Prop 8 Hearing, Supreme Court Bucks

Once again, an issue of national importance has focus media attention on the Supreme Court, and once again the nine justices are defiant to the digital age.

This morning’s hearing over the constitutionality of Proposition 8, in a case financed by Hollywood, Wall Street and other political activists, was largely free of real-time Tweets (only pads and pens allowed in the chamber), live audio (recordings came after a 1 1/2 hour delay) and certainly cameras (never allowed, in any form). There was a tinge of TMZ-esque paparazzi, but that came via a courtroom artist’s sketch of Rob Reiner, a leader of the foundation that is challenging California’s ban on same-sex marriage, sitting in the Supreme Court cafeteria waiting for the hearing to start.

Instead, the media is left reading the tea leaves, perhaps like never before. An initial Tweet from the great SCOTUSBlog, as the oral arguments were still going on, slipped through the view that Prop 8 “was unlikely to be upheld.” The site tempered the enthusiasm of same-sex marriage advocates about 45 minutes later, after the session had ended, by reporting that there weren’t enough votes for a sweeping ruling for marriage equality, and later that the high court “won’t uphold or strike down” Prop 8 because Justice Anthony Kennedy thought it was “too soon to rule.” “We have five years of information to weigh against 2,000 years of history or more,” he said at one point.

That was in line with many pundits as they came out of the courtroom, who seemed to point to the justices either deciding that the proponents of the initiative didn’t have standing to defend it, or that the case should be dismissed altogether. Either scenario would allow for same-sex marriage in California, but not nationwide, because of lower court rulings finding it unconstitutional. But it would be somewhat of a letdown given the buildup across all media in the past few days, with much of the coverage of politicians evolving, or of  Facebook users changing their profiles. Screenwriter Dustin Lance Black, who was at the hearing, said he was “moved to tears” several times and that “history has been made.”

All pointed to how inevitable a nationwide right to same-sex marriage seemed to be, with all that was left to finish the story being a historic high court ruling. There’s little doubt from a P.R. standpoint that the pro-same-sex marriage side is benefiting from the penchant for breaking news, the odd couple teaming of Ted Olson and David Boies to challenge Prop 8 and the reluctance of the attorney for the other side, Charles Cooper, to have much of a public profile at all.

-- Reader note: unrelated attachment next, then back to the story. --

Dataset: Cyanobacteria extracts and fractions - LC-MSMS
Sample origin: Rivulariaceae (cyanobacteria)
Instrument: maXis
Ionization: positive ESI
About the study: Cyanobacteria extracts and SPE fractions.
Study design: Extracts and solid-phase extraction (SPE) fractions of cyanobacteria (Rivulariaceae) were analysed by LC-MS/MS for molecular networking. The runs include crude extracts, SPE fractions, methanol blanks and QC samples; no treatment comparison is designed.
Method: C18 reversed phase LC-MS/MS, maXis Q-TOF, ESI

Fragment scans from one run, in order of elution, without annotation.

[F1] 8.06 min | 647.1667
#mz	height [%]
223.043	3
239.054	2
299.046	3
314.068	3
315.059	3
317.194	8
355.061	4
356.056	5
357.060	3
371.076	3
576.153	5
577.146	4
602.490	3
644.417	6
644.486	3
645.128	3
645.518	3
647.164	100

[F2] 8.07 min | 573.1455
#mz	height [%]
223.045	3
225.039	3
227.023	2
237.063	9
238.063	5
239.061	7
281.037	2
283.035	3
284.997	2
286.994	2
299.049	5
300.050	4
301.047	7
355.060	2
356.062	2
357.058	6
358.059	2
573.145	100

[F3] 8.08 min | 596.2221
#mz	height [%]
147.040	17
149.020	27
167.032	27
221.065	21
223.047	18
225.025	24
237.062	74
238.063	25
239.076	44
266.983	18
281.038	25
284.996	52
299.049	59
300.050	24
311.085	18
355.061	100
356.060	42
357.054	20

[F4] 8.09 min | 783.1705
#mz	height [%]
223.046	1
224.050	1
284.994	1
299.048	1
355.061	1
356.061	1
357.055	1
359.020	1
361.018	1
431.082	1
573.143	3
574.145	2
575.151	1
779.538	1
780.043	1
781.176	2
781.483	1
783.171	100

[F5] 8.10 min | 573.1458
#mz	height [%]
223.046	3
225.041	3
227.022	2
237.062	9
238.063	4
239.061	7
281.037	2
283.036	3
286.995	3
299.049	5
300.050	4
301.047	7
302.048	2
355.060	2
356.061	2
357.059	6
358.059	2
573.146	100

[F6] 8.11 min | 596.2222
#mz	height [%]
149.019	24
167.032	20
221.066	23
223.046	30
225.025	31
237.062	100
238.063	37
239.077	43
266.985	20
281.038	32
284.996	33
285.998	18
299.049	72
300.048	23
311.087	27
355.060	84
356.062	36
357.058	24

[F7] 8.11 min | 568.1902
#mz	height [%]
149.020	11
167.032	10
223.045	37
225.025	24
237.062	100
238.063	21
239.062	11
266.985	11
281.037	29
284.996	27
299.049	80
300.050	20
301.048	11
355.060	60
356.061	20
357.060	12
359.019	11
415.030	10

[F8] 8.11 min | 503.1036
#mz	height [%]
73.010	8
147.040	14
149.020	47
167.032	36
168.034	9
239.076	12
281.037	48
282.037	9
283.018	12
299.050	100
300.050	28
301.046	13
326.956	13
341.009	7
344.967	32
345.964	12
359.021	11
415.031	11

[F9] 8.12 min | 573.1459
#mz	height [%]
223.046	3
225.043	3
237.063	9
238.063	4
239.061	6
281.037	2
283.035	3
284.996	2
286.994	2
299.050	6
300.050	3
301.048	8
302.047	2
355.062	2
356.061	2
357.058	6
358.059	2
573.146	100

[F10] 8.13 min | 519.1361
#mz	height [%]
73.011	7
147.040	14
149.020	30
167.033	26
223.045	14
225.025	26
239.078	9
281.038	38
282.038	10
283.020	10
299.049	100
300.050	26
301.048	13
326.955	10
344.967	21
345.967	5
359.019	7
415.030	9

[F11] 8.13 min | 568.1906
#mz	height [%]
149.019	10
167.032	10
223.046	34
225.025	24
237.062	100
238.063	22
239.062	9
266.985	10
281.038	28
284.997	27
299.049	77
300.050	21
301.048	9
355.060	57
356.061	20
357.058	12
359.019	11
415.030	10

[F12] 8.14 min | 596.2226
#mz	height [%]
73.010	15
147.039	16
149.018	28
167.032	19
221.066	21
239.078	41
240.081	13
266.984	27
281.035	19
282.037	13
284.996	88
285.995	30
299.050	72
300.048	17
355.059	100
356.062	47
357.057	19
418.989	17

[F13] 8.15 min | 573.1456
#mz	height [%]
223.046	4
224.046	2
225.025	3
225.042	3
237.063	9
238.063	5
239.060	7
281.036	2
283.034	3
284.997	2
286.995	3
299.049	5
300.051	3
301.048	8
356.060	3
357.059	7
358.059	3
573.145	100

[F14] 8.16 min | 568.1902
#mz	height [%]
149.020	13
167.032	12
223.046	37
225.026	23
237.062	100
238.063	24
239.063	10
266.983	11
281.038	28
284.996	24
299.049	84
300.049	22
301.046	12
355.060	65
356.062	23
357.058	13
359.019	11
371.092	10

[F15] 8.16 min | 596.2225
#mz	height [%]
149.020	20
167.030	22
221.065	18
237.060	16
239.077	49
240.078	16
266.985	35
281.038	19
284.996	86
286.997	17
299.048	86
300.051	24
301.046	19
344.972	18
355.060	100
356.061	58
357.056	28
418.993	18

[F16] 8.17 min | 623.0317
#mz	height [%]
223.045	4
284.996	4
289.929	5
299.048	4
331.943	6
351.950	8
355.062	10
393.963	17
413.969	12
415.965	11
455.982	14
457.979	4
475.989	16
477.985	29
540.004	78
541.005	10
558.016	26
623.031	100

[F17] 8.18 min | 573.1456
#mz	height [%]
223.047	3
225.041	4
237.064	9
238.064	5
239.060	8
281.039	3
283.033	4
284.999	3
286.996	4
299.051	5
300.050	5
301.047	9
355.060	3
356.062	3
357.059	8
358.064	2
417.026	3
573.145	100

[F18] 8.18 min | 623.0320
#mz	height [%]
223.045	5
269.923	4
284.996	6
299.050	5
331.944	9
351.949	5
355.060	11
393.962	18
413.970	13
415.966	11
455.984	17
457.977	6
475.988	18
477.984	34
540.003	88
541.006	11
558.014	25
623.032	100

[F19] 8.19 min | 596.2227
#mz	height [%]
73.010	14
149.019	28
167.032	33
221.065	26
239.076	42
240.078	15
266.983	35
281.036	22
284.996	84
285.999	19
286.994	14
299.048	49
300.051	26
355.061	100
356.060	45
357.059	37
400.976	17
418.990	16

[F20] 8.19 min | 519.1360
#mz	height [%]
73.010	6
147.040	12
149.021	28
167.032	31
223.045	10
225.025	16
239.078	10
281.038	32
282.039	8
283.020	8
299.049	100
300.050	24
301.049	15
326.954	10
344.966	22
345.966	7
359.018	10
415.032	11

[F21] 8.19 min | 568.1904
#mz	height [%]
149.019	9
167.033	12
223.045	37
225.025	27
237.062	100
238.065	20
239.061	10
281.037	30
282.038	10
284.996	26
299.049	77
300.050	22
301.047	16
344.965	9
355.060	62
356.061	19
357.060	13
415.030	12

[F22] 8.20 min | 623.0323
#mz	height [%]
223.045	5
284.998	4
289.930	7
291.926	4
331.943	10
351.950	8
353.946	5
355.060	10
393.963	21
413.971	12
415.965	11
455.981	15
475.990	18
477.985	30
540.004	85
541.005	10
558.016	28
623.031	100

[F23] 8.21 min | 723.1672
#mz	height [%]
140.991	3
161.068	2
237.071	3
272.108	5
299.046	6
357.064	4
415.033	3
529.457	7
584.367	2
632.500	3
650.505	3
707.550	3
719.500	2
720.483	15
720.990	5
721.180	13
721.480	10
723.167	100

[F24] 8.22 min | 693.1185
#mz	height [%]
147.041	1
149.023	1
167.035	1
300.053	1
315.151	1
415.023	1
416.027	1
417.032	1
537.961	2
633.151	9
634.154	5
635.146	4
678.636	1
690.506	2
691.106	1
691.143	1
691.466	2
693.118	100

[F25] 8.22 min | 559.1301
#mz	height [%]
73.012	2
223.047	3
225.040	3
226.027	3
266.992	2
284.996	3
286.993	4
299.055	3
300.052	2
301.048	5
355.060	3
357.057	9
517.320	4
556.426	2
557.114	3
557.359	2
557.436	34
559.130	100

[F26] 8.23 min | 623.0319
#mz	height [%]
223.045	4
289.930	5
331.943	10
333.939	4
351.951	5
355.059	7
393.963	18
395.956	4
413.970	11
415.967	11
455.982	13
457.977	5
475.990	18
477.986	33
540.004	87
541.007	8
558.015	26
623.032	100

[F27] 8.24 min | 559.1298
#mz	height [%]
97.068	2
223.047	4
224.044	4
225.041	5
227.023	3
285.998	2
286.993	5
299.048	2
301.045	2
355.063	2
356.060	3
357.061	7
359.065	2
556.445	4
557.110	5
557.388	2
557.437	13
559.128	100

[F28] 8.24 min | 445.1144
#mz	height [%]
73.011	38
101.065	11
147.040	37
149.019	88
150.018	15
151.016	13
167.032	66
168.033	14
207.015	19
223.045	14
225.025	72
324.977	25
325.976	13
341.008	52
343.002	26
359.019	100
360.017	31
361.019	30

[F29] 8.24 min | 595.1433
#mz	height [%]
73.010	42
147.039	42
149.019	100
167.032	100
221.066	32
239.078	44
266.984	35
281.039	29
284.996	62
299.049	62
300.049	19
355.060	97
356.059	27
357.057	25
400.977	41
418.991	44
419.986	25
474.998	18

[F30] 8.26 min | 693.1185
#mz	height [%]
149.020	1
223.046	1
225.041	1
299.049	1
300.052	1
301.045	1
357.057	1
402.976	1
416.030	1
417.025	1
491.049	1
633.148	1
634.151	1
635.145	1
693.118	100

But as we learned today, the hearing offered no certainties of direction. Listening to the audio of the court’s hearing, the justices made some strong statements, but also plenty of nuance and a bit of confusion, something that is hard to convey in 140 characters, maybe even 140 words. CNN’s Jeffrey Toobin, who was certain that healthcare reform was dead after last year’s marathon hearings, cautioned against bold predictions this time around. The network itself had a hodge podge of moments to choose from when the audio of the hearings became available, and they chose a rather humorous exchange between Justice Elena Kagan and Cooper over whether any member of a couple over 55 is likely to be fertile. Justice Antonin Scalia rather wryly brought up Strom Thurmond, to much laughter, before the argument got back on point.

It’s hard to see the Supreme Court holding out for many more generations without cameras or just a PDA allowed in their chambers, nor should there be, but for now it is a somewhat refreshing reminder to not jump to conclusions. Even though the news hole demands immediate results, the justices seem hellbent on making us all wait or admitting we’re in the dark. Pressed several times at a post-hearing press conference about how he thought the court was leaning, Olson’s takeaway didn’t offer much in the way of resolution and was more a call for relief: “I have no idea.”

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